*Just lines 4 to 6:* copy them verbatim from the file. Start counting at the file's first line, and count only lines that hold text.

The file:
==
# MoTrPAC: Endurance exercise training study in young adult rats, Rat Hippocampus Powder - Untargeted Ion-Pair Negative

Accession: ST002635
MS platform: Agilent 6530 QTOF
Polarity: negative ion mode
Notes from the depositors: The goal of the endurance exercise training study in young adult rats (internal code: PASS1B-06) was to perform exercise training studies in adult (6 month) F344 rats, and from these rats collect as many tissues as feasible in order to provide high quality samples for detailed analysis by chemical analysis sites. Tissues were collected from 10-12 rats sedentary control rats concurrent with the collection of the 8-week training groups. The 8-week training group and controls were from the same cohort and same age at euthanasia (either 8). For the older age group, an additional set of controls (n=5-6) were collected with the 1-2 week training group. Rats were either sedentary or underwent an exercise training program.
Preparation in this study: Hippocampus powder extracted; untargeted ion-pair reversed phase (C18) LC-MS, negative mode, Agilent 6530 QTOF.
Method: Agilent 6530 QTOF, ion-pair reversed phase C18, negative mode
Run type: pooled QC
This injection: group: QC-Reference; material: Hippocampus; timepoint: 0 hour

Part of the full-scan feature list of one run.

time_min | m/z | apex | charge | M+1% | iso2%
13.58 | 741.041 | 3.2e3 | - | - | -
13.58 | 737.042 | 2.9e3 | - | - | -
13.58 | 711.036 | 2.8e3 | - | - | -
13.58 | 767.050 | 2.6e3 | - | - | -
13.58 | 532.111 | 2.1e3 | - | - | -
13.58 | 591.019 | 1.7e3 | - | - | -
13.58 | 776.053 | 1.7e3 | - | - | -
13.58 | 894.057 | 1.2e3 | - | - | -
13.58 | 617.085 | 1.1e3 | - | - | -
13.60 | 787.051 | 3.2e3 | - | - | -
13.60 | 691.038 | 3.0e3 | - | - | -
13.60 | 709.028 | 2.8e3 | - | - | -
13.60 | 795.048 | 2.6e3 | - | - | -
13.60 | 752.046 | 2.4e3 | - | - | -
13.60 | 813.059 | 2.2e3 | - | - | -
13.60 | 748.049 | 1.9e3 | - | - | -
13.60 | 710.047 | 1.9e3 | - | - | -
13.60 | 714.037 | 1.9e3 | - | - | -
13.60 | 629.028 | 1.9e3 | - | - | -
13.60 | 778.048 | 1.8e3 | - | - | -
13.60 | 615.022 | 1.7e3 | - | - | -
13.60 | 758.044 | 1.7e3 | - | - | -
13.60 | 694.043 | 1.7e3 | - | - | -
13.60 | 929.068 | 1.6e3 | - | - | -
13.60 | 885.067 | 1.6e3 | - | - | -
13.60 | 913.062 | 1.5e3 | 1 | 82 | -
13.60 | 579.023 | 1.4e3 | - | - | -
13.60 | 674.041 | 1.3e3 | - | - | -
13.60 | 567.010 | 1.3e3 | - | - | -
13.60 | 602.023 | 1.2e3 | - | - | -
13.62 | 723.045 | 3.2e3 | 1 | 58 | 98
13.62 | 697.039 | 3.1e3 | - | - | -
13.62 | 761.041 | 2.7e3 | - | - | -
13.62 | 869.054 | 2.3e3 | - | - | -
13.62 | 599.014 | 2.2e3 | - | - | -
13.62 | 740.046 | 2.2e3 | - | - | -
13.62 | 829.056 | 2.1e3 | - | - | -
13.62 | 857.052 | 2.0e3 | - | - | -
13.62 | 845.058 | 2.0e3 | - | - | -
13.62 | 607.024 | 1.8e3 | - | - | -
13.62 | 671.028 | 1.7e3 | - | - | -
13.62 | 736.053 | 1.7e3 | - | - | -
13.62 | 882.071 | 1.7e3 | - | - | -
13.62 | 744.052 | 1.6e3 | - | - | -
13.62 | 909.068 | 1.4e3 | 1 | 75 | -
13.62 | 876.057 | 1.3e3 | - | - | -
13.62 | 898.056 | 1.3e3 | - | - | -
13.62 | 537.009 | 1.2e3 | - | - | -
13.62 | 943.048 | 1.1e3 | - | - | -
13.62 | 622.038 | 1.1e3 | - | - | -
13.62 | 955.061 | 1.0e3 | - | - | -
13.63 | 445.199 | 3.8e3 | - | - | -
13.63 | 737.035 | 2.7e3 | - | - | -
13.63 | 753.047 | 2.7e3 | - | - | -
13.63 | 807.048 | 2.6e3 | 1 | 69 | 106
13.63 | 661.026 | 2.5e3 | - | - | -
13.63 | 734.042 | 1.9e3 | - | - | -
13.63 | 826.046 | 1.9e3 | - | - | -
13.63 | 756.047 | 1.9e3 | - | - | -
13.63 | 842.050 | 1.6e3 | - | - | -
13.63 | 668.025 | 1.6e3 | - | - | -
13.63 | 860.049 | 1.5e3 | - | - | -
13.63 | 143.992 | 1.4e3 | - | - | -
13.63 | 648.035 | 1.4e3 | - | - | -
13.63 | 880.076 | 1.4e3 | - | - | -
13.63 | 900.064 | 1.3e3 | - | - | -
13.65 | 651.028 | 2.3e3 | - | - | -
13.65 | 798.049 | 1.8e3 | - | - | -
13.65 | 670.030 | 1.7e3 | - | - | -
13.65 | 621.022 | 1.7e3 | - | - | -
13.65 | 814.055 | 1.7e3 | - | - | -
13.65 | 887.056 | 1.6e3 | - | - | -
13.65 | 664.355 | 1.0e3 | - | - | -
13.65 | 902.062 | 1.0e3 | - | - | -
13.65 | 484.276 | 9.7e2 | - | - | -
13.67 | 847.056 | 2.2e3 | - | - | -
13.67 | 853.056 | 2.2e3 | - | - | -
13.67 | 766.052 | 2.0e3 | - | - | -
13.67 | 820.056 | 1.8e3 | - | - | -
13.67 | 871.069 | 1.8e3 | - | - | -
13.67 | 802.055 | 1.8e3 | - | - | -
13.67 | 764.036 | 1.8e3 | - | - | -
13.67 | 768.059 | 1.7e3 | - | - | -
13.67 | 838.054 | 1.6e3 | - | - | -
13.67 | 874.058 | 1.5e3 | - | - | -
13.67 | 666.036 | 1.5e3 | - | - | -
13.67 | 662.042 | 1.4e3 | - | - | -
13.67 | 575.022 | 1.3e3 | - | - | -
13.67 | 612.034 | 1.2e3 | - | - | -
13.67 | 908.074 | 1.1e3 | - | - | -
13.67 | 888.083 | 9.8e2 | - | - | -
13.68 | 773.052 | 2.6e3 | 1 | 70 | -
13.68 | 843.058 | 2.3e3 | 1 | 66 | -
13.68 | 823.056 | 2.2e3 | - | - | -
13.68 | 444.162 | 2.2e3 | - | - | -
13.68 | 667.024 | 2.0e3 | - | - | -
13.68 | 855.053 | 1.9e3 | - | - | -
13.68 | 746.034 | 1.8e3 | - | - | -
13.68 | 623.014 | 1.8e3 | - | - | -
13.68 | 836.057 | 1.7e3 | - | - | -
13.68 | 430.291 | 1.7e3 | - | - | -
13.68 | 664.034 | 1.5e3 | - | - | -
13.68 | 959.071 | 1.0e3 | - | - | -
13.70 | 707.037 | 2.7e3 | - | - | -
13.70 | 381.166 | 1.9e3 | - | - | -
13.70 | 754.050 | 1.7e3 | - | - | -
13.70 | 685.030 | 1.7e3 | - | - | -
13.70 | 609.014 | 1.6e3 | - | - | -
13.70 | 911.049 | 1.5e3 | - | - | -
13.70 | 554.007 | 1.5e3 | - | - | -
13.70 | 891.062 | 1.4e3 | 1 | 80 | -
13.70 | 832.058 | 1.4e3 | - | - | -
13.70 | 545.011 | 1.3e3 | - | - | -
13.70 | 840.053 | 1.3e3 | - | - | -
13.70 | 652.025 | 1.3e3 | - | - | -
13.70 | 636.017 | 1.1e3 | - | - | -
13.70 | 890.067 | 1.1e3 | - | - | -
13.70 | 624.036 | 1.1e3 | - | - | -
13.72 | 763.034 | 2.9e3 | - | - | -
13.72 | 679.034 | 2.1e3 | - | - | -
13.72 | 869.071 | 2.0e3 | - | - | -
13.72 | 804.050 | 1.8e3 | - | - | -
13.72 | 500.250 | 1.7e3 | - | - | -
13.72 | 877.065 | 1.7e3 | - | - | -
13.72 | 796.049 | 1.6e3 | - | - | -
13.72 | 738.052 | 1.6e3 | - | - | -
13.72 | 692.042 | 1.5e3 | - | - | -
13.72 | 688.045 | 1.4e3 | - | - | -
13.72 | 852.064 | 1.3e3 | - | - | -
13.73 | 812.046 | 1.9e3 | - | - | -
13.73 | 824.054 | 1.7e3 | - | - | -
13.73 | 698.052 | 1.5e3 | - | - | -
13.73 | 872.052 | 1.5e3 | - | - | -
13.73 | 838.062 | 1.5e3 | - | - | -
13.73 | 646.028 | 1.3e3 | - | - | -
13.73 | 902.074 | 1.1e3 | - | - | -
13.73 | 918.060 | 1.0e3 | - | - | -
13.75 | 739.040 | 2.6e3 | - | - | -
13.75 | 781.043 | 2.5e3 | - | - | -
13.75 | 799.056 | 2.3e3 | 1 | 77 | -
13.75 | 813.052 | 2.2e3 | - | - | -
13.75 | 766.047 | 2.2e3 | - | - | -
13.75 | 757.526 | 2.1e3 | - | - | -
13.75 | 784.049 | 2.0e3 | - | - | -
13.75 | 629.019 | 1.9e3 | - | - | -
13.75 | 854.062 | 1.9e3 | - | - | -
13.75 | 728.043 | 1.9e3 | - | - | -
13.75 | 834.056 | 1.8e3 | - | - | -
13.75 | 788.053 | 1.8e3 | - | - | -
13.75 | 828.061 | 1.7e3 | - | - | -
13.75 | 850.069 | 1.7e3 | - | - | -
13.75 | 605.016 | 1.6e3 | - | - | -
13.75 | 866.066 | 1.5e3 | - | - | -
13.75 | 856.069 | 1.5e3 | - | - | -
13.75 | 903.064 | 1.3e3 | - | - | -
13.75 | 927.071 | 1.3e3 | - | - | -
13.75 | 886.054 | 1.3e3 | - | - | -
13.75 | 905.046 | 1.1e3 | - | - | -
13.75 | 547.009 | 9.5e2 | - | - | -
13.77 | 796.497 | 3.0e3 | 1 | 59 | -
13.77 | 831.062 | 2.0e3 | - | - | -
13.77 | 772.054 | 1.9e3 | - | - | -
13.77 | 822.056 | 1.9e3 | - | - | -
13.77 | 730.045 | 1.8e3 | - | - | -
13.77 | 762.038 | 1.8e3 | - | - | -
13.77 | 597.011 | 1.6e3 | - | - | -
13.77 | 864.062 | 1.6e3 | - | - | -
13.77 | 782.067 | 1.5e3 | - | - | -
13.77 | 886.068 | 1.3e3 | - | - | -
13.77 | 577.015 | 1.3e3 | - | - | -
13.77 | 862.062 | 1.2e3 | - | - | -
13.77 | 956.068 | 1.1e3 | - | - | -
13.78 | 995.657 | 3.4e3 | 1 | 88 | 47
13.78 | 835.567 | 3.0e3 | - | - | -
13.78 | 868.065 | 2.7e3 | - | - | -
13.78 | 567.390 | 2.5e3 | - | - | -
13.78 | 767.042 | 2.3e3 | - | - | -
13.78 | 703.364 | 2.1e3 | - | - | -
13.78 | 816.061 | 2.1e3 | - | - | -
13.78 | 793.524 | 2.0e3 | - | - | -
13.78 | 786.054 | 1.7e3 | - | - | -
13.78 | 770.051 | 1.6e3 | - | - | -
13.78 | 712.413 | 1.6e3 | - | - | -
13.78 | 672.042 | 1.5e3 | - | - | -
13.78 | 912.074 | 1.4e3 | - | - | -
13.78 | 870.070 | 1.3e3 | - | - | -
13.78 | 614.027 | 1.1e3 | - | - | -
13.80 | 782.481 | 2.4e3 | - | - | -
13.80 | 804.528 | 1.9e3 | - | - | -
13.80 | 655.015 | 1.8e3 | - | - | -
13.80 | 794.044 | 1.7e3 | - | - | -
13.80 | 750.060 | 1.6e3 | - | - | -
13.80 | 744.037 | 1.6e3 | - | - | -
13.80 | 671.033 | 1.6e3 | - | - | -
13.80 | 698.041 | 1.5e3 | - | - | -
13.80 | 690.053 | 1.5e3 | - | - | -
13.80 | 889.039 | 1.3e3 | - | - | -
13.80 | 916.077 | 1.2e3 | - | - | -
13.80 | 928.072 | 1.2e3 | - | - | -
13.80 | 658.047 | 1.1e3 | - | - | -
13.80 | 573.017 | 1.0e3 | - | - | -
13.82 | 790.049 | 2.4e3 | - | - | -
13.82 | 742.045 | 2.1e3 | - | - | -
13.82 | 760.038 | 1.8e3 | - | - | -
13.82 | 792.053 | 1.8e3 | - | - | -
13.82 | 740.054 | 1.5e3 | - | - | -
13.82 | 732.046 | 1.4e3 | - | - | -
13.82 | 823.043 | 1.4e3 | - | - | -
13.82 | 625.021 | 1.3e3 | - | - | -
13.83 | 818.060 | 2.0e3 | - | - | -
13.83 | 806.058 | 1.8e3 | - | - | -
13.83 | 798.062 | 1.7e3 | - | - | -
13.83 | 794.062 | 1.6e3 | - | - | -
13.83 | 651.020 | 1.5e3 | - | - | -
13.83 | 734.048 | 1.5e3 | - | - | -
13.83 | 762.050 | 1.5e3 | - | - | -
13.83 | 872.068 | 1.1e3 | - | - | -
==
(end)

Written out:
Polarity: negative ion mode
Notes from the depositors: The goal of the endurance exercise training study in young adult rats (internal code: PASS1B-06) was to perform exercise training studies in adult (6 month) F344 rats, and from these rats collect as many tissues as feasible in order to provide high quality samples for detailed analysis by chemical analysis sites. Tissues were collected from 10-12 rats sedentary control rats concurrent with the collection of the 8-week training groups. The 8-week training group and controls were from the same cohort and same age at euthanasia (either 8). For the older age group, an additional set of controls (n=5-6) were collected with the 1-2 week training group. Rats were either sedentary or underwent an exercise training program.
Preparation in this study: Hippocampus powder extracted; untargeted ion-pair reversed phase (C18) LC-MS, negative mode, Agilent 6530 QTOF.